Governing bodies should not be monitoring classroom teaching. But they should be making sure that someone is, says the independent governor training and support group, the Institution of School and College Governors, in its latest advice on the governors' role in school inspections, writes Bob Doe.
Different governing bodies react differently to an Office for Standards in Education inspection, it says. Some use it as a yardstick and tool for improvement. Others view it as a weapon used again the school to inflict pain and damage.
"Change is not an enemy and it is part of the governing body's role to foster a climate where it is accepted that change can be for the better."
Successful governors helped to manage the transitions involved. "Good governing bodies take a positive attitude to the inspection and help the head and staff work through fears and concerns."
But the paper, based on the findings of a seminar of governors, heads and inspectors hosted by ISCG, recognises that balancing their monitoring and supporting roles is crucial to governor effectiveness. "Getting the information governors need without intervening in professional judgments is no easy task, and requires great skill, tact and diplomacy."
On many governing bodies it was a battle between the Rhino (really here in name only) governors and Hippos (high-input power-performing professionals) who often overstepped the mark and caused severe disruption.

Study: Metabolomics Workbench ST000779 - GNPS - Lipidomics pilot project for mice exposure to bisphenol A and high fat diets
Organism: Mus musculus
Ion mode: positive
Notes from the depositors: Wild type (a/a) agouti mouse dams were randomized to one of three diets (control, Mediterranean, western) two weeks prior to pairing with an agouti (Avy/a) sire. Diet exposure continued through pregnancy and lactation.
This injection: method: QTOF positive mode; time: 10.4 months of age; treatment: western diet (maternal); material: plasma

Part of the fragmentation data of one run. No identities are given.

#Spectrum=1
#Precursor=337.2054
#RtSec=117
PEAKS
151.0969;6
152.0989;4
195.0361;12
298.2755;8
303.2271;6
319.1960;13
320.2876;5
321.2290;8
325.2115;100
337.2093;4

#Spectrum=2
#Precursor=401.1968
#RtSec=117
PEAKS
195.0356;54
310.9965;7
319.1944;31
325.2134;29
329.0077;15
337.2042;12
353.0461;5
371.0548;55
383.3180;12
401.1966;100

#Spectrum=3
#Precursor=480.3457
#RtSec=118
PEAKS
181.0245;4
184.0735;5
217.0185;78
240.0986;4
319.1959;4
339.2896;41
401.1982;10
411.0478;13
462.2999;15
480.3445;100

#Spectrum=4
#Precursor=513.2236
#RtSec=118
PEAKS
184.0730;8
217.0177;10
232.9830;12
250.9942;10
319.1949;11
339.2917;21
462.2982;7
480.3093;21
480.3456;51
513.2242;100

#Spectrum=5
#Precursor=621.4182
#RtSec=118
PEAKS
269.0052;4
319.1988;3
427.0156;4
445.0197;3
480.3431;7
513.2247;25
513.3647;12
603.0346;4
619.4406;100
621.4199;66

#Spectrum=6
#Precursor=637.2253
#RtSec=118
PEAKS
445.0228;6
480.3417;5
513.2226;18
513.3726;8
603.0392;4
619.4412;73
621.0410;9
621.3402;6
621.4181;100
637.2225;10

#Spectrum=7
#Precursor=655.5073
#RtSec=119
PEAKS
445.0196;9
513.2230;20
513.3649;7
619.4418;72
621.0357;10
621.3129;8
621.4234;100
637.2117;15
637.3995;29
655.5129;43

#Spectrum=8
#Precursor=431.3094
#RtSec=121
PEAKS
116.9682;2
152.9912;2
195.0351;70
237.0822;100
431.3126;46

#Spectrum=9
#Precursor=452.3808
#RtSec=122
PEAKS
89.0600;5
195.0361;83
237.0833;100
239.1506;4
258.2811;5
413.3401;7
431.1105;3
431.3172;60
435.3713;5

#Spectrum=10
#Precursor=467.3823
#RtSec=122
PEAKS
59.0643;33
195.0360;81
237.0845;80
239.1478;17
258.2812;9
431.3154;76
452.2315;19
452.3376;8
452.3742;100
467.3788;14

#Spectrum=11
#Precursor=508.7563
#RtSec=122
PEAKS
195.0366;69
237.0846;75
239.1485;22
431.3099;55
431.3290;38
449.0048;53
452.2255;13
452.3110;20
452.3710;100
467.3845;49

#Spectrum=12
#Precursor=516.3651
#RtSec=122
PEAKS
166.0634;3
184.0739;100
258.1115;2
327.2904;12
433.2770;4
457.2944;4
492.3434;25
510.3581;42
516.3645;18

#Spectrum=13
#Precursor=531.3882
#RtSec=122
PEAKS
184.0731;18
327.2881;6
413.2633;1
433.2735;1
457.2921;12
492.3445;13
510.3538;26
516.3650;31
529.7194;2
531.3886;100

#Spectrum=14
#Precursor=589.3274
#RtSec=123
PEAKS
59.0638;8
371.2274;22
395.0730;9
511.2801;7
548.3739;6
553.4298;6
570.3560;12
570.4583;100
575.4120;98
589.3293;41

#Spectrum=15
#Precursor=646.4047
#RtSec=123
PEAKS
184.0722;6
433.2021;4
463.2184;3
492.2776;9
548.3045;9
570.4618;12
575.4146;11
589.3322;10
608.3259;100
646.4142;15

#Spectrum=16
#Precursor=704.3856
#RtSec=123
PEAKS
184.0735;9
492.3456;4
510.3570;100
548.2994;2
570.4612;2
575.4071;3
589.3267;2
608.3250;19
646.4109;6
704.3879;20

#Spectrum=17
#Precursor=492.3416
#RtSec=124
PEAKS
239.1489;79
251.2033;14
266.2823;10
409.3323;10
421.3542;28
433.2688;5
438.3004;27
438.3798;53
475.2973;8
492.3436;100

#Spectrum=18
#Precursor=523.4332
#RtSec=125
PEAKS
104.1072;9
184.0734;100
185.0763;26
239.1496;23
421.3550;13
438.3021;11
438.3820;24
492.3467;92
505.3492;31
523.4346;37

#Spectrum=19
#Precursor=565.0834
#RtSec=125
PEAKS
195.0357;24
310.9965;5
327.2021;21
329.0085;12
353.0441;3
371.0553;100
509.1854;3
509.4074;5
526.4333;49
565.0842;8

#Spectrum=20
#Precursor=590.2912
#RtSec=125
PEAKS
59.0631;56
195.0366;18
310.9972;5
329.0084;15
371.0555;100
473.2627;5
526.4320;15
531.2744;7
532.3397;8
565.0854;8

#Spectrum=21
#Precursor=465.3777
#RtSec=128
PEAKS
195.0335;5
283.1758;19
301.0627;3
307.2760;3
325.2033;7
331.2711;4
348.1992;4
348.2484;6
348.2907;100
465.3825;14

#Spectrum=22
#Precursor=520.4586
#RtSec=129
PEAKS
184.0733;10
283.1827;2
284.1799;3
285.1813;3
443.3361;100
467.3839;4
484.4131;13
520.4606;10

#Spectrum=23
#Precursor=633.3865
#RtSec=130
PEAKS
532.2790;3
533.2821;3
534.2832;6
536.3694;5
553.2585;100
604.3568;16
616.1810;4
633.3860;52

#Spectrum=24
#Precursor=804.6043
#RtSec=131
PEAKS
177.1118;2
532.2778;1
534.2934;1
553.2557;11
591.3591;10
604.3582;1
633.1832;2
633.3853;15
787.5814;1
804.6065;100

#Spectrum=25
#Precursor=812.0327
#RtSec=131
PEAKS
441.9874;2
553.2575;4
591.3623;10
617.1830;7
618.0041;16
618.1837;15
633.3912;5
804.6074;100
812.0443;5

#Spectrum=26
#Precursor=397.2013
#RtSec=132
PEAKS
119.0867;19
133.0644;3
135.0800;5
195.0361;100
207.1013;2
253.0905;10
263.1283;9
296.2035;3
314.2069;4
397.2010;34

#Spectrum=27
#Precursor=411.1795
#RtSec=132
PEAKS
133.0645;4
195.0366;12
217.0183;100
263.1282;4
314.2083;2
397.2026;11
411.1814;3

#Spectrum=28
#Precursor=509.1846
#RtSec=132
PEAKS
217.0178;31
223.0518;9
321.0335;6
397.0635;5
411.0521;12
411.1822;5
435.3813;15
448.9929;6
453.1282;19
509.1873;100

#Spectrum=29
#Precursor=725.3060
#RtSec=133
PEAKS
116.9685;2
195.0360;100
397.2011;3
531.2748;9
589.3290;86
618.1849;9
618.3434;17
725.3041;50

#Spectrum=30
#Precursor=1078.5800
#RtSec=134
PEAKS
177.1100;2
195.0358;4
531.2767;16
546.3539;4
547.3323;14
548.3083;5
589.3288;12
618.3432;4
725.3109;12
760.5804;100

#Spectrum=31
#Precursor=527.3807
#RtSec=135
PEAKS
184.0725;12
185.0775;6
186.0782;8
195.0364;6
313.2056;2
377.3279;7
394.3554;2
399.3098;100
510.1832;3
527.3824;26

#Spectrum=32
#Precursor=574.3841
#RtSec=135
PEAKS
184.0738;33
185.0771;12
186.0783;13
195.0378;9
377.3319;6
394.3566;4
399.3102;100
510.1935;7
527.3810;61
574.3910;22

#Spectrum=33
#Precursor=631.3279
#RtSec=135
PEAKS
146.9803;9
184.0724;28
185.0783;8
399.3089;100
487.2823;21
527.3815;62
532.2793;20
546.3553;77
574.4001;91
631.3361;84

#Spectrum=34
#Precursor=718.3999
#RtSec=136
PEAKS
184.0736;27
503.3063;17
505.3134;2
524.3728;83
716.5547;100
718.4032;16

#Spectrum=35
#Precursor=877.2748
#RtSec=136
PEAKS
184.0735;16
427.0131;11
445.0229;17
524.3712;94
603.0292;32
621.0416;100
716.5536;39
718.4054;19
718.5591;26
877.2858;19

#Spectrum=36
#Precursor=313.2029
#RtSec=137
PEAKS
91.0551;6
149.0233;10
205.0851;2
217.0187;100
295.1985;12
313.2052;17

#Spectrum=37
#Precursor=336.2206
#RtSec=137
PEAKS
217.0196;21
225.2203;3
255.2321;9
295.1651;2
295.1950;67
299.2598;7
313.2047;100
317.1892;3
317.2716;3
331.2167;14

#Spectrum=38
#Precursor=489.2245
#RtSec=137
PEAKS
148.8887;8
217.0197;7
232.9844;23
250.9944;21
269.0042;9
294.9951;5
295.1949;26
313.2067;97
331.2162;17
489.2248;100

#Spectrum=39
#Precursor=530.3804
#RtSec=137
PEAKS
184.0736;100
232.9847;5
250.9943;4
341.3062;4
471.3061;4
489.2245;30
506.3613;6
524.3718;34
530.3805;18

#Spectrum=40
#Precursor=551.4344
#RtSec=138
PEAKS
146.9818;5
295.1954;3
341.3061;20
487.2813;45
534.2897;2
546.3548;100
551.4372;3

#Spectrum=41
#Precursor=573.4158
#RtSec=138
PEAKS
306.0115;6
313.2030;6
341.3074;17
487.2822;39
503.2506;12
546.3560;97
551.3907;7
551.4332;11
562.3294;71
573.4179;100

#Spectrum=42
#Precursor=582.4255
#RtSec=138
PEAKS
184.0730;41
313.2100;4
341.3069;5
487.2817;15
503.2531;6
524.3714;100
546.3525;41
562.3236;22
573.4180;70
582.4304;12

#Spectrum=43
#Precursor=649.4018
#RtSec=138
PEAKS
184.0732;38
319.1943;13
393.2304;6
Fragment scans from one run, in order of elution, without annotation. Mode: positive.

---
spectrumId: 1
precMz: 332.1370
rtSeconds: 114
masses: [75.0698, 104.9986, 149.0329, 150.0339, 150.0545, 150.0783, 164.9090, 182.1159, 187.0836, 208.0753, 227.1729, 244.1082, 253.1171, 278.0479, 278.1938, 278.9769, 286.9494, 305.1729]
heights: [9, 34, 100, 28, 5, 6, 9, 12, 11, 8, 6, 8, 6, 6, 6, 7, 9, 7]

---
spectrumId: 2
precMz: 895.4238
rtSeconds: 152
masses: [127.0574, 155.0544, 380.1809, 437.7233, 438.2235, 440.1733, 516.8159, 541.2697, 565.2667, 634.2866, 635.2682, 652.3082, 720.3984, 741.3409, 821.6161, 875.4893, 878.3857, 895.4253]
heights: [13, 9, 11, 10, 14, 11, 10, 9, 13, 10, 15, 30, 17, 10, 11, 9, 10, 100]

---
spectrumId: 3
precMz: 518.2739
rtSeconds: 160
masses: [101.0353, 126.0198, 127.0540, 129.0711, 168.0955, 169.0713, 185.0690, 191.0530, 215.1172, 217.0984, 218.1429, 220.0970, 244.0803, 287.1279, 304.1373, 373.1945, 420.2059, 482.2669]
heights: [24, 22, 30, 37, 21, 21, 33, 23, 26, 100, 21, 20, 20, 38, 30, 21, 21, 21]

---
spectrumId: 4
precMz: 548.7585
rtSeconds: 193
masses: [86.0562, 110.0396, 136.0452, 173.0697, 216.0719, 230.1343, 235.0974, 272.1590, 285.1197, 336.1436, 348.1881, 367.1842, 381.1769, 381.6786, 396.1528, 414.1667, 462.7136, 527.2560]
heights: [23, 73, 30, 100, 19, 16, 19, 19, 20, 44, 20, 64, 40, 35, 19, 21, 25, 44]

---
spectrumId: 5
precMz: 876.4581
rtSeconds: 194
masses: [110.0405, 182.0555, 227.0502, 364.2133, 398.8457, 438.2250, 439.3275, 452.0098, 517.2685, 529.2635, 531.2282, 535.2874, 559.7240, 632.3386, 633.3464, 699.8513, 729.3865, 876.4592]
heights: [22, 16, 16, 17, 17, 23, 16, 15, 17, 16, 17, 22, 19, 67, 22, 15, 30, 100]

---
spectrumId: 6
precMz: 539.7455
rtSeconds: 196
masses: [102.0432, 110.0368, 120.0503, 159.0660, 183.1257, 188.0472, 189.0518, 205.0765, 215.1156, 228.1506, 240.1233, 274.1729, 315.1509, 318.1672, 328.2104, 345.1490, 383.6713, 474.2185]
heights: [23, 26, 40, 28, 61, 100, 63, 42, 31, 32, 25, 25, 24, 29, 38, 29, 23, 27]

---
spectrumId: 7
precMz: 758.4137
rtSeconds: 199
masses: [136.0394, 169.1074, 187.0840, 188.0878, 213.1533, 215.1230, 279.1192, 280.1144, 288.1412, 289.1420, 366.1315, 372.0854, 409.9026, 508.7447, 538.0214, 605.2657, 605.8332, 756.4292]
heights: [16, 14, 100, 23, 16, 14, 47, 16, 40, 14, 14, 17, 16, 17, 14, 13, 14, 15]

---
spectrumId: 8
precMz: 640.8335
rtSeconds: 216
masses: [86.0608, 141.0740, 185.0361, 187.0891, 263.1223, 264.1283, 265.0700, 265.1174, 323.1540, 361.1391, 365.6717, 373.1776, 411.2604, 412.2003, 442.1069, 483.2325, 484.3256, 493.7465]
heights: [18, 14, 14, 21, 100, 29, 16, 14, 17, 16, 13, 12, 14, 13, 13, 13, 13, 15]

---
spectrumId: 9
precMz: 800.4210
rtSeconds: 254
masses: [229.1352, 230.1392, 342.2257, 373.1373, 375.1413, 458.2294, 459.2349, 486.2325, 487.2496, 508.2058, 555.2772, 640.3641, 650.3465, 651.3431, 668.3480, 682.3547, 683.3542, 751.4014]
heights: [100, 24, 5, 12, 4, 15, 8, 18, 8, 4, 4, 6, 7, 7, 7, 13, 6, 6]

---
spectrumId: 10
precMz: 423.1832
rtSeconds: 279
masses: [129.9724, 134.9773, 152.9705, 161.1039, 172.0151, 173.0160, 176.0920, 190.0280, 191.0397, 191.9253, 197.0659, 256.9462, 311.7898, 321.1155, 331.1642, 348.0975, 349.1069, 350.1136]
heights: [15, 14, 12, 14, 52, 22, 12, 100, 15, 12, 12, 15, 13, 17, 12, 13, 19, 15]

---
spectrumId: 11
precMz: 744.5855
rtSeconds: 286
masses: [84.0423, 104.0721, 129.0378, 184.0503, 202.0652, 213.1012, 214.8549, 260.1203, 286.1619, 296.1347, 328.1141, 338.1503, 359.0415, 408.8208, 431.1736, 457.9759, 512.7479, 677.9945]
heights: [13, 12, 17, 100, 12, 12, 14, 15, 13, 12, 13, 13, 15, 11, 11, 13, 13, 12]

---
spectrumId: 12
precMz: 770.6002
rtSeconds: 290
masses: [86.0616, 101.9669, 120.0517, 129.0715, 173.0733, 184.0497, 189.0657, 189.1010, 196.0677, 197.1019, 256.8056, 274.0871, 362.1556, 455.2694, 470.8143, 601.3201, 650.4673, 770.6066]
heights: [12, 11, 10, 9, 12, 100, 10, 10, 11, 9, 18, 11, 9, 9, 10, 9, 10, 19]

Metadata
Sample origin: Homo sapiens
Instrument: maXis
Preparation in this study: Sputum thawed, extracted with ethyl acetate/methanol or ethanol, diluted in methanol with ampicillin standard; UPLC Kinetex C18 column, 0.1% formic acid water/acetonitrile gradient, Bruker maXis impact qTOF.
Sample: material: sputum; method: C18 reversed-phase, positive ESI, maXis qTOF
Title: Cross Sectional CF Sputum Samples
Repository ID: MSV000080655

The ISCG paper also raised questions about the inspection of the governors' work. There was a shift in emphasis from inspection for governors to inspection of them. Not many governing bodies were prepared for the crucial question about how they ensured their school provided value for money. The yardsticks for measuring value were too crude for governors to draw many useful conclusions. The correlation between money available, money spent and school performance could not easily be made by a band of volunteers often with only patchy information available to them.
The official Framework for Inspection needed to state clearly what was expected of governors and what criteria they should use to judge value for money. Inspectors needed training in a more uniform approach to governors and greater clarity about governing bodies was needed in inspection reports.
Inspection - a weapon or a tool, a post mortem or a health check is published as The Governors' Analysis Paper Number 4 (price Pounds 3) from ISCG, Avondale Park School, Sirdar Road, London W11 4EE. Tel: 0171 229 0200; fax: 0171 229 0651